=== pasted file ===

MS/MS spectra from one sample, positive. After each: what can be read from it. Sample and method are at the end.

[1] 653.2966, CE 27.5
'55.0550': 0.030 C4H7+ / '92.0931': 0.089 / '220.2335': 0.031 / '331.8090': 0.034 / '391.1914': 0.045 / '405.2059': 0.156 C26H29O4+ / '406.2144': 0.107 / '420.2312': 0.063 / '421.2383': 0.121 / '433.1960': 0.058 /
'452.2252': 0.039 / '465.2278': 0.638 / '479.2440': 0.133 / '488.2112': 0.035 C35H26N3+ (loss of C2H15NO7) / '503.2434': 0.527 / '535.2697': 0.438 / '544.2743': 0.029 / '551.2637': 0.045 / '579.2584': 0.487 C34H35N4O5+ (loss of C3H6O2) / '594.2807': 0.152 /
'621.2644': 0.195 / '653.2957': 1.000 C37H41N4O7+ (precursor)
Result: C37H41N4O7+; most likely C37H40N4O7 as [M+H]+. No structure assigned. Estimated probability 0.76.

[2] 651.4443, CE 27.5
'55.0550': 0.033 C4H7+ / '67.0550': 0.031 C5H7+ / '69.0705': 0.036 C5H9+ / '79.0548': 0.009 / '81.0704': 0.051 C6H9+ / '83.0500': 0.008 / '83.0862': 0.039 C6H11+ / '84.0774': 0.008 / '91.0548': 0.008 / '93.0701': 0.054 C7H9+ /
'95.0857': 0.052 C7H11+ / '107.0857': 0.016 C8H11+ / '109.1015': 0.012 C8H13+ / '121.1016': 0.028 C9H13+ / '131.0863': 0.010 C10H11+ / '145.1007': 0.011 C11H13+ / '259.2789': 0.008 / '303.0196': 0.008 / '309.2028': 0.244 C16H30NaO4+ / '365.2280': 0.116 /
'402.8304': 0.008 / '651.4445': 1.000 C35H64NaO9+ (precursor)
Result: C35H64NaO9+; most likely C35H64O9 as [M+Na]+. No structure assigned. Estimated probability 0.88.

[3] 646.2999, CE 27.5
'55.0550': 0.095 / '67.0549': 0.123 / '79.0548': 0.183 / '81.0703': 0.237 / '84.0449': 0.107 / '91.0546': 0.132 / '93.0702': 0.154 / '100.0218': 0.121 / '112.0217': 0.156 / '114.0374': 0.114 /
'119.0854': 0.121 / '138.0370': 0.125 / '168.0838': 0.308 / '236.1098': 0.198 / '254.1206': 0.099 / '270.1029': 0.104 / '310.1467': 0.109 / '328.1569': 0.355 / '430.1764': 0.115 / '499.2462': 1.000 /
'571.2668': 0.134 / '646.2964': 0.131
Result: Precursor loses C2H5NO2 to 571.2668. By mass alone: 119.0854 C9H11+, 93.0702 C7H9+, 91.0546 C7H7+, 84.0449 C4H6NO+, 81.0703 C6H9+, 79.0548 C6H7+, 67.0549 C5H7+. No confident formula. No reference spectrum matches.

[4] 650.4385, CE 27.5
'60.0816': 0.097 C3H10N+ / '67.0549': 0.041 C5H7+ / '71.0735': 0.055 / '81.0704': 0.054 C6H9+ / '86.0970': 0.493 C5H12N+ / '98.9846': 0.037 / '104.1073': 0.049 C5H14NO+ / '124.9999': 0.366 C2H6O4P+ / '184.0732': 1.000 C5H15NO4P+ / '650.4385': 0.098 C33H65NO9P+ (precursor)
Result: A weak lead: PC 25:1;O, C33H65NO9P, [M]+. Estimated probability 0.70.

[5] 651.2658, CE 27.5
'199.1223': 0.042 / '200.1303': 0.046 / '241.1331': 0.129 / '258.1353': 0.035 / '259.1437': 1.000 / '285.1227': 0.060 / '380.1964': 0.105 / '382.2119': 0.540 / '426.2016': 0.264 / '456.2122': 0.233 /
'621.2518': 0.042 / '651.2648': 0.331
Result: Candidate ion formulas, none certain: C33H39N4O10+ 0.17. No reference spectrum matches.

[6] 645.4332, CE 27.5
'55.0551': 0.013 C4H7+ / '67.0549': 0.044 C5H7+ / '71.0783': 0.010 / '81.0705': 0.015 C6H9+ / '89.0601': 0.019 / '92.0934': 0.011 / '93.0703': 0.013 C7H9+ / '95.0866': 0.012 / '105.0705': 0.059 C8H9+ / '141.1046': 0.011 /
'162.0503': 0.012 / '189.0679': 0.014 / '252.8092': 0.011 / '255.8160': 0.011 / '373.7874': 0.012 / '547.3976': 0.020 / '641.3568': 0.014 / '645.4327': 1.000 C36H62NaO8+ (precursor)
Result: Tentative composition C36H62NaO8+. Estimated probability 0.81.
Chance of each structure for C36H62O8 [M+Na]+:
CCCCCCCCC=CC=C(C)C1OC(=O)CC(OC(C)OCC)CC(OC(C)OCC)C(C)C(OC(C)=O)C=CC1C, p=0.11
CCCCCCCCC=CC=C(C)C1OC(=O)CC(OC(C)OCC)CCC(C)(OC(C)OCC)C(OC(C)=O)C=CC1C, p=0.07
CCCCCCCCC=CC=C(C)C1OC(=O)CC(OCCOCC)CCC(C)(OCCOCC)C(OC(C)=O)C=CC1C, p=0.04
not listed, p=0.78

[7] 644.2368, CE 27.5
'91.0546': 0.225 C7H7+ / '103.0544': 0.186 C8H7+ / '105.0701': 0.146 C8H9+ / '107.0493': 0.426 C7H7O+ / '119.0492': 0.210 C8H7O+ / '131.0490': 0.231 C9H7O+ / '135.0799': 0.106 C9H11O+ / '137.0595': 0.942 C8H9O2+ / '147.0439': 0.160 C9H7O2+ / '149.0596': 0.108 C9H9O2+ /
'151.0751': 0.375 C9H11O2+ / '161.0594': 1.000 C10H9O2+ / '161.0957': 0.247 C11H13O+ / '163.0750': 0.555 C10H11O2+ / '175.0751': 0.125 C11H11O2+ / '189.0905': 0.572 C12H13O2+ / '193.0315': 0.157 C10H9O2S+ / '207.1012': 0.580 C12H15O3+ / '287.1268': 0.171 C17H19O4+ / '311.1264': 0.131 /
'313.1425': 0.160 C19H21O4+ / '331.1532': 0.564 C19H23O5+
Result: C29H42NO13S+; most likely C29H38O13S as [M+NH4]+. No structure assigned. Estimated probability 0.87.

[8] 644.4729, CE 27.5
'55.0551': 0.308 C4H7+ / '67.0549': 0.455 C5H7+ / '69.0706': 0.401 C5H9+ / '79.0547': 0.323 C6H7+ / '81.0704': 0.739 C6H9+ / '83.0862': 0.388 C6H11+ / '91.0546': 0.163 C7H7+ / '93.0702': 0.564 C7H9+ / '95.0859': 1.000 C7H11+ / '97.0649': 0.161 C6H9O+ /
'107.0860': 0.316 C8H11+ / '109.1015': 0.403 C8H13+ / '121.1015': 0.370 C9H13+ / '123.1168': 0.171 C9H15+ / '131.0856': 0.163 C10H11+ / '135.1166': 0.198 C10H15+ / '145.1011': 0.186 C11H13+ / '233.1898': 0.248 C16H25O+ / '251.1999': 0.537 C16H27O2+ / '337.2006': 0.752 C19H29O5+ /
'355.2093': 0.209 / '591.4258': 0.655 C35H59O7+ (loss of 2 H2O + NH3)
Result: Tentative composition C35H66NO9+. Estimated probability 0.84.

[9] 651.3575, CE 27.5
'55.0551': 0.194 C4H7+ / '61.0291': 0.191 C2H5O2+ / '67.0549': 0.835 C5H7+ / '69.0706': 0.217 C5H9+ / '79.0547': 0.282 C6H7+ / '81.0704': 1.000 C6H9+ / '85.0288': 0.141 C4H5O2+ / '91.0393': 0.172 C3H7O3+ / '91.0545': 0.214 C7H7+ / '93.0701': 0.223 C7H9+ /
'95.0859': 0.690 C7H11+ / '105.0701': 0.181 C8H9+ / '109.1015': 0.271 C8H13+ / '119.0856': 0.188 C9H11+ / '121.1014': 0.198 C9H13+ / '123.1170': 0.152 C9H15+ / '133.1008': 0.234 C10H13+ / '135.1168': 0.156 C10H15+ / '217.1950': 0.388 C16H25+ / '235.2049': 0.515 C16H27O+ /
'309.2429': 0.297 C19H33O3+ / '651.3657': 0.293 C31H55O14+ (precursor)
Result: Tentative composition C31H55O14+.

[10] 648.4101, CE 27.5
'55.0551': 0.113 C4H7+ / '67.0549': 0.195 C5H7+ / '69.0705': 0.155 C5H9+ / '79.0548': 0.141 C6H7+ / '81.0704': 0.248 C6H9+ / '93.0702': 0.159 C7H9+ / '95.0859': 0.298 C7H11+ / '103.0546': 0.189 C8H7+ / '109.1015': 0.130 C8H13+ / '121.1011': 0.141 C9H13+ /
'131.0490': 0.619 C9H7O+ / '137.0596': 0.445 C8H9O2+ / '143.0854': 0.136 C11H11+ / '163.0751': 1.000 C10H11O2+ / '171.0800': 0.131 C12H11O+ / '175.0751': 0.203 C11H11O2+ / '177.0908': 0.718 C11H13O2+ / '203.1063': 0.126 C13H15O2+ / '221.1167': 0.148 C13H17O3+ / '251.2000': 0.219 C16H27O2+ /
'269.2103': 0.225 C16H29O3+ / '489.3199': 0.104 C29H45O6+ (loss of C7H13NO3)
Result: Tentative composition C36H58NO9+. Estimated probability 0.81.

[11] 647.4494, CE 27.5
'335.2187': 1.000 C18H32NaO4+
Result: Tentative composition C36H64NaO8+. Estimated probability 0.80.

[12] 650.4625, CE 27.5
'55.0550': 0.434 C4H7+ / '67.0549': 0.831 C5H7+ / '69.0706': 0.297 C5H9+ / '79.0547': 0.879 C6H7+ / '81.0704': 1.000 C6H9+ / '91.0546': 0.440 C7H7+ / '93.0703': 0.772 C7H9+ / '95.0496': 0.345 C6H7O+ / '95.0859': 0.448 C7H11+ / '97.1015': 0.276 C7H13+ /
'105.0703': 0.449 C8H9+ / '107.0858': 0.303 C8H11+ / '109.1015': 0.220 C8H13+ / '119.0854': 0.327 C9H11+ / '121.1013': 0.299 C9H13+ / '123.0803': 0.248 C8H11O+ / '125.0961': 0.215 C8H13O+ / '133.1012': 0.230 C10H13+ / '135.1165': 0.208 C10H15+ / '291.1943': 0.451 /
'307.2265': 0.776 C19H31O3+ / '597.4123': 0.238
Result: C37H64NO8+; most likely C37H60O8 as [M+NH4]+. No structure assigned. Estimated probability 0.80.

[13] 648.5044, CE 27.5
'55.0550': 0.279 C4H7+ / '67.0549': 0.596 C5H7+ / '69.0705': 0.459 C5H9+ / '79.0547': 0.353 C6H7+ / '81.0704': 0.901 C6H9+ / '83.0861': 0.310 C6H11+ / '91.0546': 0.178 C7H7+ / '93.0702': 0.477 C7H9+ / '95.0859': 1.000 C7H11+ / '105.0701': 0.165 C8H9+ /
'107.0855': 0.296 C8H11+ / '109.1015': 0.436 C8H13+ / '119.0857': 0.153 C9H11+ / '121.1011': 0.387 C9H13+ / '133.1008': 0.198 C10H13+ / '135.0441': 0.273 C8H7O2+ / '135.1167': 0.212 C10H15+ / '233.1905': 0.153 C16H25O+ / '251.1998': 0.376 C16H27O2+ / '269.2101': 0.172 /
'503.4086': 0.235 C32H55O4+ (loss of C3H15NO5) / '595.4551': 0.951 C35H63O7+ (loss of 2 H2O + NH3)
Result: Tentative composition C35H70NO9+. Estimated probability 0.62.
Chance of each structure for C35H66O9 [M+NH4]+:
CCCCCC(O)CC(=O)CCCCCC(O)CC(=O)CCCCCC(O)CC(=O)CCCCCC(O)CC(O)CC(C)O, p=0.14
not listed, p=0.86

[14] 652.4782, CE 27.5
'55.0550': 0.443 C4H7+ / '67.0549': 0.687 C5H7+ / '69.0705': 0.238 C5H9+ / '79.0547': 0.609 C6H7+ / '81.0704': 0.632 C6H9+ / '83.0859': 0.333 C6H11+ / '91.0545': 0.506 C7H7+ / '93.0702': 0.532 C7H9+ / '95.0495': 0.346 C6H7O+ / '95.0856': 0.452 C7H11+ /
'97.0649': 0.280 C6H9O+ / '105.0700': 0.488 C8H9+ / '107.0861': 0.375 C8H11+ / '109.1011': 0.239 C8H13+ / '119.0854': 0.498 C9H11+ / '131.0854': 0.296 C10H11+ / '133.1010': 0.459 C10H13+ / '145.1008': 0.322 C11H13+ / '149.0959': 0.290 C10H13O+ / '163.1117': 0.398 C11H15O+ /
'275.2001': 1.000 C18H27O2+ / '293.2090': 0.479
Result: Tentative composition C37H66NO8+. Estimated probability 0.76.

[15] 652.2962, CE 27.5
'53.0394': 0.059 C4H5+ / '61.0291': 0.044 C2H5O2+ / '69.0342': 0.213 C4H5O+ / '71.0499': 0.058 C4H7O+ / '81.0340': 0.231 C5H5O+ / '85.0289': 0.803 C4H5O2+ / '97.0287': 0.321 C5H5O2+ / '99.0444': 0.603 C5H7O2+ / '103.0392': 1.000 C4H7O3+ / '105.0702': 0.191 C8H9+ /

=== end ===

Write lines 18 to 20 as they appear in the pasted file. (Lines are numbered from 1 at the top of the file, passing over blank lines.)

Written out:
'60.0816': 0.097 C3H10N+ / '67.0549': 0.041 C5H7+ / '71.0735': 0.055 / '81.0704': 0.054 C6H9+ / '86.0970': 0.493 C5H12N+ / '98.9846': 0.037 / '104.1073': 0.049 C5H14NO+ / '124.9999': 0.366 C2H6O4P+ / '184.0732': 1.000 C5H15NO4P+ / '650.4385': 0.098 C33H65NO9P+ (precursor)
Result: A weak lead: PC 25:1;O, C33H65NO9P, [M]+. Estimated probability 0.70.

[5] 651.2658, CE 27.5